A whole new era begins for Selina Kyle that picks up where the last one left off, keeping the same character-heavy fun noirish energy while adding a whole new cast and setting for the master thief to play with. A stylish and gorgeous book that is just crackling with energy, kicking off what should be a pretty awesome new run.
In this modern era of relaunches and reboots and shiny new number ones that come about quite often, it’s rare to see a title continue when one creative team leaves for another to pick up the baton. That’s what we’ve gotten with Catwoman though, as the thirty-ninth issue of this series brings a whole new creative team and a new storyline. Yet, it doesn’t forget what has come before.
This wasn’t a case of a full creative shift though, as while writer Ram V departed (artists that worked alongside him like Fernando Blanco and Nina Vakueva had departed previously) colorist Jordie Bellaire and letterer Tom Napolitano are still on board to help bring the adventures of one Selina Kyle to life. With this new start, they are joined by writer Tini Howard and artist Nico Leon, who are both getting their first ongoing series at DC Comics after years of work at Marvel Comics.
In the review for the last issue, there was a section where I noted that Ram V left the book in a place where the stories he told still mattered, but the next team was free to take Selina in any direction they might want to take her. The proverbial putting the toys back in the toybox situation but adding new toys that went back into the box with them. While the new run does take Selina back to Gotham proper, out of the Alleytown section on the outskirts of the city, Howard makes sure that the time in Alleytown is not forgotten.
Truly this is the type of creative change that I’m the happiest with, where a team does something new or different while paying respect to what came before. That time in Alleytown still is reflected here and is mentioned as part of the motivations connected to Selina’s current mission taking her up against crime lords that played monetary parts in the woes that befell Alleytown.
One of the things that made the last run a heavy favorite for me and many others was the depth of character work being done that just made Selina and those around her shine and feel like they had an impact and weight in this world. Howard easily picks up that baton and this Selina feels just like the one we’ve been reading about but just in a different setting and with a bit of the weight of being the queen of Alleytown lifted from her shoulders. A Selina that can return to her roots some while having a bit of fun along the way.
There are a ton of caption boxes in this issue, and Napolitano does his usual amazing work on the lettering and giving it all the right bits of personality, but it’s not overwhelming because it gives us such an insight into Selina. Including all her bits of snark and humor. Allowing us to hear things from her perspective as tons of information is shared helps avoid the massive info dump ‘talking head’ sort of scenes that can sometimes take readers out of the story. This is Selina’s story, and she’s the one telling it to us in a sense.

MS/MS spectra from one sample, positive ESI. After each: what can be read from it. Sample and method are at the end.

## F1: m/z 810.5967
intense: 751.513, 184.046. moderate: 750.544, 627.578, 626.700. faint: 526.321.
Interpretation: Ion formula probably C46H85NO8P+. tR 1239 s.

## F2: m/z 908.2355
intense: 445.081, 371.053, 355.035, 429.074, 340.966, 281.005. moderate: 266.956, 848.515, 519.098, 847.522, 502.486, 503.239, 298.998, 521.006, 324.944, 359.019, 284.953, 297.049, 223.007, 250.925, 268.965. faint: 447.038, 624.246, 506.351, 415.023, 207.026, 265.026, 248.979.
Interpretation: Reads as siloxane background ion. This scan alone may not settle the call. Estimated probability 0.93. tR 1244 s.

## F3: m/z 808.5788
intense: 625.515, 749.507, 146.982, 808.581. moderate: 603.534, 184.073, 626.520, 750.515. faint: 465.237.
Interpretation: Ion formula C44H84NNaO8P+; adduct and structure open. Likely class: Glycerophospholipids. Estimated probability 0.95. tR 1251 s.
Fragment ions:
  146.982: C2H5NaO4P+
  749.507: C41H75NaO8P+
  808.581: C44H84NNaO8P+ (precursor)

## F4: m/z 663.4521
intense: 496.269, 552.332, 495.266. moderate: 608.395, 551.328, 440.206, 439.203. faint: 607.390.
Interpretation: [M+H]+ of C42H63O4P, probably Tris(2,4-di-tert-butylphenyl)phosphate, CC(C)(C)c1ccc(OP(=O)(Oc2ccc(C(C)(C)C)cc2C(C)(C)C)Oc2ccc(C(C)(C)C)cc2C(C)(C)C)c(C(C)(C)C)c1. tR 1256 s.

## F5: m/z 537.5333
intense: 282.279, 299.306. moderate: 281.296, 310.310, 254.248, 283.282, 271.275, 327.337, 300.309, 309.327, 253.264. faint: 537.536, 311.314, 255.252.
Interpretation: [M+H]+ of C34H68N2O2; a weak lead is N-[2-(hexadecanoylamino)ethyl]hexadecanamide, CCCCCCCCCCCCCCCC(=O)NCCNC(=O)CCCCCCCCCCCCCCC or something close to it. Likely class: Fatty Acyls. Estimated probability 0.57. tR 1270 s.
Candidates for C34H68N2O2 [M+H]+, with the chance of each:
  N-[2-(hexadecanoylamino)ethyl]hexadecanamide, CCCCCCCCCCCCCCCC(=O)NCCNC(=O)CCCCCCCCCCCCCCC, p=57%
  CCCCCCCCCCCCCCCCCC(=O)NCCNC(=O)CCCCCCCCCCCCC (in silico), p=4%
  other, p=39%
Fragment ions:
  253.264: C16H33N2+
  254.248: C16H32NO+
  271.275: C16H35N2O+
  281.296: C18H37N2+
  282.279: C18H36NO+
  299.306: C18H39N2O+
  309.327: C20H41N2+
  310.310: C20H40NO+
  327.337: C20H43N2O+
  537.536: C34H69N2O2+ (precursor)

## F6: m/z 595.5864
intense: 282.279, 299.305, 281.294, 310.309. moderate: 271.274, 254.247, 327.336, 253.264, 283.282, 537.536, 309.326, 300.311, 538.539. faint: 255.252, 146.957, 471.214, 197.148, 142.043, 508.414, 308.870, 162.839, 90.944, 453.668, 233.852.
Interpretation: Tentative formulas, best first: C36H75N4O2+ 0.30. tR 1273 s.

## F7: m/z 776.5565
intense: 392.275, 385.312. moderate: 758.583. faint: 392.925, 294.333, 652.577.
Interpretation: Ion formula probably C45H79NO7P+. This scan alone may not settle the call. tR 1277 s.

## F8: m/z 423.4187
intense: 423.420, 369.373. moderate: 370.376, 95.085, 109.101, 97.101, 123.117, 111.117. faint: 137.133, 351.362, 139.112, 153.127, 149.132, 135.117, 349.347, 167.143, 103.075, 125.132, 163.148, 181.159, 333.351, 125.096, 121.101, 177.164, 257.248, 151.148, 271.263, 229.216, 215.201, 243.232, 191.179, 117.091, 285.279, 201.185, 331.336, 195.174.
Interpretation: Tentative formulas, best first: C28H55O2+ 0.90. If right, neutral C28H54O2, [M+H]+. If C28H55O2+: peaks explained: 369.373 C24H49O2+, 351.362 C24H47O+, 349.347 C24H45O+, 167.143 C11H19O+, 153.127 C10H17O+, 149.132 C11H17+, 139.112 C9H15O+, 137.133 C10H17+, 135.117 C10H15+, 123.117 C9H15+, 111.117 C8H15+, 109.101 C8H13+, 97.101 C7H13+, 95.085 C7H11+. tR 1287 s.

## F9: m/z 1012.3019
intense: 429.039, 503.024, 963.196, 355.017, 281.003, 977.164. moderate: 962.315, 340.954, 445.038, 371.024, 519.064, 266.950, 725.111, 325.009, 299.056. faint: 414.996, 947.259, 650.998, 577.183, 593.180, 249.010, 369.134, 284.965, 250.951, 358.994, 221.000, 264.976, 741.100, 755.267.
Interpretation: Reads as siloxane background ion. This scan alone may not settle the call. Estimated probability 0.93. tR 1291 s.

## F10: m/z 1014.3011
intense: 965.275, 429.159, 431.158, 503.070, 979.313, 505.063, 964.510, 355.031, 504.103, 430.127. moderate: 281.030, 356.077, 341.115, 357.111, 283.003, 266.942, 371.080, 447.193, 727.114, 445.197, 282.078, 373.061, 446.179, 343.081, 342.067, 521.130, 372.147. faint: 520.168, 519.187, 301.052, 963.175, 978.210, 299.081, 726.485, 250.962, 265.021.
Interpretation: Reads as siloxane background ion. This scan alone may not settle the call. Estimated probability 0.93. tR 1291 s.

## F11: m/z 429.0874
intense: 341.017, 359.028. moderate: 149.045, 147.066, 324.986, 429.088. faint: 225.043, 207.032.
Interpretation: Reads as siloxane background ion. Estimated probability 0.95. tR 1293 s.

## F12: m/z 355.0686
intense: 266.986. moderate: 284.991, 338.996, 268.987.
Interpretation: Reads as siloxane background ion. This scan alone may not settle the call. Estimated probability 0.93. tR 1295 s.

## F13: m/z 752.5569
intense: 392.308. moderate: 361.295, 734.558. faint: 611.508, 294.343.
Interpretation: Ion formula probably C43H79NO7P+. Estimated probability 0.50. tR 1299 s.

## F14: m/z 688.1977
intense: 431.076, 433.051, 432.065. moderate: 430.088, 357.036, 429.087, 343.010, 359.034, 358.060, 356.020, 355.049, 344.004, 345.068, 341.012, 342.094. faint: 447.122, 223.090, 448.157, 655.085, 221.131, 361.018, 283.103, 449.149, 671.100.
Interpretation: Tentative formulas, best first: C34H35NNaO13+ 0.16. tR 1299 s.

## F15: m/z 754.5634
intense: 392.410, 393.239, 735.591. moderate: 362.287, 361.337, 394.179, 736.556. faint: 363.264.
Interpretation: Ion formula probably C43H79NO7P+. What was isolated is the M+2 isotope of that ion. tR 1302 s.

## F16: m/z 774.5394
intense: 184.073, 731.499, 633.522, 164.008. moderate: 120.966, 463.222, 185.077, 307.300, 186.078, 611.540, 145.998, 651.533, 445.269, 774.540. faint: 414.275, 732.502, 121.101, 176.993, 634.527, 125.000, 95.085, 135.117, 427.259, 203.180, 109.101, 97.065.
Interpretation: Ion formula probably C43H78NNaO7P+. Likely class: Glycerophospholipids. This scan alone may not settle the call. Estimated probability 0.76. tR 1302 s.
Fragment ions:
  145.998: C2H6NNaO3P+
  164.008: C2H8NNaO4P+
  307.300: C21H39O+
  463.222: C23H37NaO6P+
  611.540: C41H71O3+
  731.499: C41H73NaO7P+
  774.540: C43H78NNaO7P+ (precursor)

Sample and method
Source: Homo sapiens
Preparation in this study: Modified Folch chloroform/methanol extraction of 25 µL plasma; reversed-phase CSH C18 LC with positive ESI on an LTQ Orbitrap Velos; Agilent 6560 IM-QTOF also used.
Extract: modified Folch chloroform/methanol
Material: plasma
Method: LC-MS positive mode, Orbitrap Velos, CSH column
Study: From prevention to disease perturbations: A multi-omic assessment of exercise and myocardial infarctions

This is a gorgeous book, period. Leon just has such a distinctive and visually pleasing style that when mixed with Bellaire’s extraordinary coloring work is on a whole other level. Like the previous run, the noir aspects remain but this is also slick and sexy and fun and energetic. Even just the shots of Gotham itself are stunning, continuing a great trend across the various Bat-books to just bring tremendous stylish life to Gotham (and Blüdhaven for Nightwing).
Leon’s paneling style has planned chaotic energy to it in many cases that I love, as it breaks things up especially in frantic fight scenes. Adding to this is how Bellaire shifts the color palettes across pages and panels alike to achieve such different looks. We get splashes of pink over everything in the club scenes, actually dark-looking night scenes, cool blues covering things when Selina is alone, and very effective giant white space usage that just makes things pop even more.
I mentioned the caption boxes and the flairs that Napolitano adds there, but there are other great bits of lettering work that stand out. It’s always a plus when letters will shrink or grow font to actually depict whispering or yelling compared to normal conversations, alongside other great emphasizers like bolds. A superhero-like comic book isn’t complete without at least a few perfect SFX, and we get a whole ton of fun vivid, and personality-filled ones here. I’ve mentioned it many times in reviews, especially with the Bat-books, but I am a 100% fan of dropping characters’ names in logo form in conversation and will love it forever.
Not a single step is lost with this new era for the title, as it continues what has been done with the character and spins it in its own fun and engaging direction.
Catwoman #39 is now on sale in print and digitally from DC Comics.